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What Is a Connecting Flight?

A traveler should always be aware of time zone issues when a trip includes connecting flights.
Air travelers often take multiple flights to reach a destination.
A delay in take off can hinder a passenger's ability to make a connection flight.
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  • Written By: Dan Cavallari
  • Edited By: Bronwyn Harris
  • Last Modified Date: 28 September 2014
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When flying on an airline to a particular destination, a passenger may be required to travel on a connecting flight, which is a flight that lands in a location that is not the passenger's final destination. The passenger must get off the plane and board another plane to reach the final destination. A connecting flight may be taken if there is no direct flight available from the passenger's home or starting airport to the final destination airport. These flights is common in air travel, especially when a traveler starts in a location with a small airport with few direct flights.

When a passenger lands at an airport to transfer to a connecting flight, his or her flight itinerary allows for some transition time. This is called a layover, and it is intended to allow passengers to make their way through the airport to the new flight's boarding gate. A layover may also exist simply because the only available flight does not leave for several minutes or hours after the original flight lands. A layover can last for just a few minutes or several hours, depending on the flight itinerary.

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Travel to some destinations may require the passenger to board a connecting flight on another carrier. One airline carrier is typically able to accommodate travel to a final destination, but when that carrier does not travel to a particular destination, a passenger can obtain a travel itinerary that has them flying a certain airline to begin with, then getting on a connecting flight from another carrier. This is common when large airlines dole out local or regional flights to smaller carriers. If, for example, a passenger was flying from Phoenix, Arizona to Hartford, Connecticut, that passenger may begin his flight itinerary on a major airline that flies from Phoenix to New York City. The passenger will then have a layover in New York, then board another flight from a regional carrier from New York to Hartford.

Connecting flights are also common in international travel. A passenger flying from Phoenix, Arizona to Rome, Italy may take a flight from Phoenix to New York City. He or she may then board a different flight from New York City to London. Once in London, that passenger may board yet another flight from London to Rome. In this case, the passenger has boarded more than one connecting flight to reach the final destination, and in the process, he or she has most likely changed airline carriers.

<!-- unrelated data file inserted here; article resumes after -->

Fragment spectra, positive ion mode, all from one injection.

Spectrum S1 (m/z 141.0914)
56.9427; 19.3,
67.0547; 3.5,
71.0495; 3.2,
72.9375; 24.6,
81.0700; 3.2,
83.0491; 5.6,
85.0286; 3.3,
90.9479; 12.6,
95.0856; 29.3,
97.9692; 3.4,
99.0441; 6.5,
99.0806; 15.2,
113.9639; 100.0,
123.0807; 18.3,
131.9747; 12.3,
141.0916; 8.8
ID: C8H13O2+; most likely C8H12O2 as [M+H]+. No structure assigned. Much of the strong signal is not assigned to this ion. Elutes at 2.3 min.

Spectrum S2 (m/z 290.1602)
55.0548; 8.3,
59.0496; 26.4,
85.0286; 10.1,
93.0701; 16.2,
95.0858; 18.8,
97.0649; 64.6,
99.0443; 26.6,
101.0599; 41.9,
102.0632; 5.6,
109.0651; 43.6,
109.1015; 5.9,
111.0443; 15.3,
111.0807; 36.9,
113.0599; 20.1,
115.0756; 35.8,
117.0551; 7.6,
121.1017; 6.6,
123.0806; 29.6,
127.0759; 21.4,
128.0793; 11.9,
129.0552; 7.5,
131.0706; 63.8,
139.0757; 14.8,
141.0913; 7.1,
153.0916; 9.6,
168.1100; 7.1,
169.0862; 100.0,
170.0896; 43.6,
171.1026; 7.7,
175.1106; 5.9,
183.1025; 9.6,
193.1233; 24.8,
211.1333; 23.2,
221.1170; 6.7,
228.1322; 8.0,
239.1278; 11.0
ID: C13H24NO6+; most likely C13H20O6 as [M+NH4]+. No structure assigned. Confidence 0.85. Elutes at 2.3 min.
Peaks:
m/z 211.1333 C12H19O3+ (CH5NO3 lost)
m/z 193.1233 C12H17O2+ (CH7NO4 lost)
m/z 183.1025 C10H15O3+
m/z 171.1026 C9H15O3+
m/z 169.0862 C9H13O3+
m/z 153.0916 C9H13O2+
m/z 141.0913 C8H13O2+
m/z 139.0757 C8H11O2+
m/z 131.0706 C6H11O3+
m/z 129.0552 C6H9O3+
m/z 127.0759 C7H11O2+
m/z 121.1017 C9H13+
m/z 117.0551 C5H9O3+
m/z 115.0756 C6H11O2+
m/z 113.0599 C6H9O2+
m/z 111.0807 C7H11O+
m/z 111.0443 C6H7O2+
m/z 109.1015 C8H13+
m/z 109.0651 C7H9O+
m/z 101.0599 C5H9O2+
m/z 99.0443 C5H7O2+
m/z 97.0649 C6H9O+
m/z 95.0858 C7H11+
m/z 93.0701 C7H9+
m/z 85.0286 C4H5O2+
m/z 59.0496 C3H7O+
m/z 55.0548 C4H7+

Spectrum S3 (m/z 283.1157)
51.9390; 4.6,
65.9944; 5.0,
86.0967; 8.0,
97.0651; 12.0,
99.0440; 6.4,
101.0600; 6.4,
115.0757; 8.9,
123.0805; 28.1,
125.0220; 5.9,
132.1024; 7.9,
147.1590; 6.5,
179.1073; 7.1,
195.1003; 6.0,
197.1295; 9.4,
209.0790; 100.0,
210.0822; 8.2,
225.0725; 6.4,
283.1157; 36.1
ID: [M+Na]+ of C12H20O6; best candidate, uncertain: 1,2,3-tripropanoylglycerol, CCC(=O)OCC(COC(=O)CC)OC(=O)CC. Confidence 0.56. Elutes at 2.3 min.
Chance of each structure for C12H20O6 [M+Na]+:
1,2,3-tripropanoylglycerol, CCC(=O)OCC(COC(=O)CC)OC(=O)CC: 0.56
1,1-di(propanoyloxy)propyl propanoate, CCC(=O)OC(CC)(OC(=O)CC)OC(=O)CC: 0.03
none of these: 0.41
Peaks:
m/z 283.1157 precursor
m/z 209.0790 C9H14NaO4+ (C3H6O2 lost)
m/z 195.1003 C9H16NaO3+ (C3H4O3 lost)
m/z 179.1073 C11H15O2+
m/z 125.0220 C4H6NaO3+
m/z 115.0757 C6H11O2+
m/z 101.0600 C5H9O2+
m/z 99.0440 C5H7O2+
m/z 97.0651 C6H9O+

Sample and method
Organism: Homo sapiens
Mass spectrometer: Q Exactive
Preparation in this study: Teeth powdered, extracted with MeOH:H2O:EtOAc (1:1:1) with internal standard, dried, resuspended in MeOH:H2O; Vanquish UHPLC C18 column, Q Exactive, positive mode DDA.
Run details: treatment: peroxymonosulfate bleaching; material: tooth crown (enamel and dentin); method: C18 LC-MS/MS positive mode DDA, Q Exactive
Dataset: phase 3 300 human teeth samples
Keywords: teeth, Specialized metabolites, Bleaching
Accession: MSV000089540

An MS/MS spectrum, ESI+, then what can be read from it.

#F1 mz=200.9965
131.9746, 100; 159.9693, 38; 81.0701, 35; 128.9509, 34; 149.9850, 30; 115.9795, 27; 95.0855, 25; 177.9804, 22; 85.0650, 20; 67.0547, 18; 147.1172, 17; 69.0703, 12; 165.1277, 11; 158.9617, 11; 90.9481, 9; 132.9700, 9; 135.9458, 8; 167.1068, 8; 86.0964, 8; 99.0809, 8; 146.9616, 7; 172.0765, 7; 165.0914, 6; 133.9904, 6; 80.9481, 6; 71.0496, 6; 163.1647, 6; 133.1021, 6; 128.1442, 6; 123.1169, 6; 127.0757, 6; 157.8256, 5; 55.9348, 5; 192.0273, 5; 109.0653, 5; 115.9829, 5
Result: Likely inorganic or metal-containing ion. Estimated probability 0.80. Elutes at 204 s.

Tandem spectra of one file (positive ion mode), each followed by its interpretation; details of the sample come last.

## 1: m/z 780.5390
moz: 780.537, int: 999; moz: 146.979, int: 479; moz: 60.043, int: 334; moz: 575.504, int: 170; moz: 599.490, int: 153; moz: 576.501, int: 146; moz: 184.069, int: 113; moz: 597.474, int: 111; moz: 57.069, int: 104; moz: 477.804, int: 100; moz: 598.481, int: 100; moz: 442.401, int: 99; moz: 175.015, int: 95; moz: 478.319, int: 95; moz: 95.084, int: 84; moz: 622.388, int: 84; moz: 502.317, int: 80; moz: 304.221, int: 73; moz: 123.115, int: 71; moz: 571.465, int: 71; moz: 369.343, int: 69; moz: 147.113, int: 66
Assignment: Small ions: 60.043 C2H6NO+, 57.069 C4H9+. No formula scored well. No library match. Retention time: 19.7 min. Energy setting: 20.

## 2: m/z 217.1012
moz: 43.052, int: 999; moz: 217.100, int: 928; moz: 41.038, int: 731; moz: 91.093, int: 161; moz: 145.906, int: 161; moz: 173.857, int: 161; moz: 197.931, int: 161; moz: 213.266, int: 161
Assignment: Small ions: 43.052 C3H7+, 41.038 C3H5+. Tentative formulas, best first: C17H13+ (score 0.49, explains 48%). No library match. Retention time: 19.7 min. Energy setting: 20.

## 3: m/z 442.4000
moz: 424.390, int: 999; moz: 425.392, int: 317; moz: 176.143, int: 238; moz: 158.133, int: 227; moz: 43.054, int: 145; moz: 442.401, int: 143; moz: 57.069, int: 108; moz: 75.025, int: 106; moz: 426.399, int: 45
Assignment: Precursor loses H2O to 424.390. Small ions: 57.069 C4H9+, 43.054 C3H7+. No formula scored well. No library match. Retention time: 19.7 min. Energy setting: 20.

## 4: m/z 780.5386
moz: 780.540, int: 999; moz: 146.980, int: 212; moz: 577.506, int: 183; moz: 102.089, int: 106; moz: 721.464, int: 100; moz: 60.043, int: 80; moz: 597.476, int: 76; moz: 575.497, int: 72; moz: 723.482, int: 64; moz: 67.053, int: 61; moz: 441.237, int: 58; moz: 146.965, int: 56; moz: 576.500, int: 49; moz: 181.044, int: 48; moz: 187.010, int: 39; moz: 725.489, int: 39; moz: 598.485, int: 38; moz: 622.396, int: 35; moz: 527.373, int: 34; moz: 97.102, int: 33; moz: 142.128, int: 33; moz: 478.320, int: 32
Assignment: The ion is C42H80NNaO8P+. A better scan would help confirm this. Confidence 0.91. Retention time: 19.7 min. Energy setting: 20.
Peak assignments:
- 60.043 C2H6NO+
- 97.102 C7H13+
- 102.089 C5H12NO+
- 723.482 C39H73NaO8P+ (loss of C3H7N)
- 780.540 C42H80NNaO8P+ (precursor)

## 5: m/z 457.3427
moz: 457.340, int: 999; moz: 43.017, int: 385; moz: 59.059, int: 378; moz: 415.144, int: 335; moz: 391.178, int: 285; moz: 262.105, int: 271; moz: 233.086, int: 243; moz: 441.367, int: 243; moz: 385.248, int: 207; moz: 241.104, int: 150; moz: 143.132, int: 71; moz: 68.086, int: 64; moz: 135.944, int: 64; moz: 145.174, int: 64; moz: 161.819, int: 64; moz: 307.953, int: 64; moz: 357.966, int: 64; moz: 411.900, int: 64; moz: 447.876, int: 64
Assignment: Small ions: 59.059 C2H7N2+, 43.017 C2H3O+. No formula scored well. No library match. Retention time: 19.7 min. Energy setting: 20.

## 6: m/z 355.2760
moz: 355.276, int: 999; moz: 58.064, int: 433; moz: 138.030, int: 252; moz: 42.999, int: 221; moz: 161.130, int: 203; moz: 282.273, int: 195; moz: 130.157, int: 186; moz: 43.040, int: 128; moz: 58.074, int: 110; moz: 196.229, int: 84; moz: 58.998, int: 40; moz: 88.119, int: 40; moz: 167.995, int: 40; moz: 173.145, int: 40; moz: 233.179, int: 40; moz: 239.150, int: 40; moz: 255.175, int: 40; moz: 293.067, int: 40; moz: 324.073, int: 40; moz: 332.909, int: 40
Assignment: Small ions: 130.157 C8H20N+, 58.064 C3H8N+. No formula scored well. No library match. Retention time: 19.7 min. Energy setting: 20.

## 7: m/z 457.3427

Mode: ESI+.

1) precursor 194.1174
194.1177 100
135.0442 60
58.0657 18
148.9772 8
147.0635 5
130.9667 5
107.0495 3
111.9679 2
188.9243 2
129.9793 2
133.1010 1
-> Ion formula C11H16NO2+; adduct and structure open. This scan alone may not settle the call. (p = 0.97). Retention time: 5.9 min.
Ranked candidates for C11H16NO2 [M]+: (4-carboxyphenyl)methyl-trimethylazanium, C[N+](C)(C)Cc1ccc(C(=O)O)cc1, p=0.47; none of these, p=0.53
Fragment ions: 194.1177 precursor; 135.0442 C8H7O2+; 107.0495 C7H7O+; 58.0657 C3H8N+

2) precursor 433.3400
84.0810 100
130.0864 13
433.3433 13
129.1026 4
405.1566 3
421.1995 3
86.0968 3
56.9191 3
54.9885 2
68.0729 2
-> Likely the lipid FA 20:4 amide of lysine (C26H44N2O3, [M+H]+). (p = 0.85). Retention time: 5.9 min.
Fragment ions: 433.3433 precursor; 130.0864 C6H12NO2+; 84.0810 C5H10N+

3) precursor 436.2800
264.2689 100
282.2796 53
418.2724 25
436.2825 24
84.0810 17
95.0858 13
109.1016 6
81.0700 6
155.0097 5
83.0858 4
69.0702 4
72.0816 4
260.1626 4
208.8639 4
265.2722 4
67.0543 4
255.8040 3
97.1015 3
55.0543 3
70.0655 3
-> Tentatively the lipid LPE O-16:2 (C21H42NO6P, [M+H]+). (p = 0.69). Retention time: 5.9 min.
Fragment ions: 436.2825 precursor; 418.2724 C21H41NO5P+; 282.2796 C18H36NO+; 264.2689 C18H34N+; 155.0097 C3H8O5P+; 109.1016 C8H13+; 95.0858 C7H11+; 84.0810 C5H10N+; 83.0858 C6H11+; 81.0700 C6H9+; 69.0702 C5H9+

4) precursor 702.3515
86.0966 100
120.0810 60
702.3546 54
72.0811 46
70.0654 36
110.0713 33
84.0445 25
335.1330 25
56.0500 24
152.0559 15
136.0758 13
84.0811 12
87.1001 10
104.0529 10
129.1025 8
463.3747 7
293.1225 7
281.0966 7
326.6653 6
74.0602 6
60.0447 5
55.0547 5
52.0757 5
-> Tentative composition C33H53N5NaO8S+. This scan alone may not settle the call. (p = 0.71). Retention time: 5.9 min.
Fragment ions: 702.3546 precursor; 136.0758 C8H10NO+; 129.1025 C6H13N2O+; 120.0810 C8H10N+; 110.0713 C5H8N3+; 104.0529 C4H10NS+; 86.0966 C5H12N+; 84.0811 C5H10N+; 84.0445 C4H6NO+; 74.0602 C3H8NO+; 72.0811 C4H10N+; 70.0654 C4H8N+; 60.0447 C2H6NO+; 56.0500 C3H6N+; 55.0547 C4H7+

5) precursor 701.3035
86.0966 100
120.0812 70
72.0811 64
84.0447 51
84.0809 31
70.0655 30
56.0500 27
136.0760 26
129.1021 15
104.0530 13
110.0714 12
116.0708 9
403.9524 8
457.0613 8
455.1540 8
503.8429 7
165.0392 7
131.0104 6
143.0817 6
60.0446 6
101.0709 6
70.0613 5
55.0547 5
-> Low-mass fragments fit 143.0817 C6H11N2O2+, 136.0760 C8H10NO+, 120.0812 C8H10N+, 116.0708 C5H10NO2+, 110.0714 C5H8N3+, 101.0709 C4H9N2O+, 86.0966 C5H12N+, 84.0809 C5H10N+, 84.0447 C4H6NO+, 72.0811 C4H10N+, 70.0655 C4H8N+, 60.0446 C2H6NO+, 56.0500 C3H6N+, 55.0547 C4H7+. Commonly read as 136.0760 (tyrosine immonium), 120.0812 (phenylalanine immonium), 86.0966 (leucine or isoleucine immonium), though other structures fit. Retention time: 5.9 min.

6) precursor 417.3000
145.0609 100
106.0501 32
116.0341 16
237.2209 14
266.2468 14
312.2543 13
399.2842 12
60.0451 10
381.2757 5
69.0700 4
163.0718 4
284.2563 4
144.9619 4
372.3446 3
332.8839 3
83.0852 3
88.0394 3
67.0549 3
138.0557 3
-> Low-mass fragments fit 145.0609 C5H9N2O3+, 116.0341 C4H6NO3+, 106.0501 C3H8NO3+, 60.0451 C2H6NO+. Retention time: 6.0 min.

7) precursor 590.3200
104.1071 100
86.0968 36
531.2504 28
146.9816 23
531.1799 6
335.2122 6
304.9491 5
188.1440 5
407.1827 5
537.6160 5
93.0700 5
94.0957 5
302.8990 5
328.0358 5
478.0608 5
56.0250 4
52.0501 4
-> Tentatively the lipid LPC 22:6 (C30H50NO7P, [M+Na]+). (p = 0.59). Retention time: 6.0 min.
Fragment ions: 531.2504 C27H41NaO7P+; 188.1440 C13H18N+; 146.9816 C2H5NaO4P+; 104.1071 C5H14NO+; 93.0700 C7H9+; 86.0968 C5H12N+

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serenesurface
Post 3

@ddljohn-- The same has happened to me too. I think that risk is always there when there are connecting flights.

What I hate the most about connecting flights is when I have to run to the other end of the airport for my connecting flight. That's no fun! I also don't like having to switch over to different terminals to find my flight. I think it always happens in Chicago and many other international airports because the domestic flights fly out of one terminal and international flights through another.

That's fine, but it can be a hassle when you're trying to get to your connecting flight on time and you just had a 12 hour plane journey. Oh, and not to mention having to go through customs and security checks in the process.

ddljohn
Post 2

I don't mind having a connecting flight, but I always get worried that I'm going to miss it if there is a delay in taking off.

It happened to me once during an international flight. The flight was delayed and took off two hours later than it should have but my connecting flight was on time and there was only a half hour layover between them in the first place. Of course, I missed my connecting flight. The airlines got me on another flight but I had to wait another two hours for that flight to take off.

Now, during international flights, I try and pick ones that have about two hours layover between connecting flights so there is less chances of missing it.

burcidi
Post 1

I don't really prefer journeys with connecting flights but it's just not an option when flying internationally. There have been times where I intentionally chose to fly with connecting flights domestically too, because these flights are always cheaper than direct flights.

When there is as much as $100-$150 difference between a domestic direct flight and one with connecting flights, I'd rather save that money and have a longer journey than I need to.

It can be very funny how that works sometimes though. Once, my connecting flight actually took me back towards home until flying towards my actual destination again. So I paid less to spend an extra couple of hours in the air and see an another airport. It's so illogical, isn't it?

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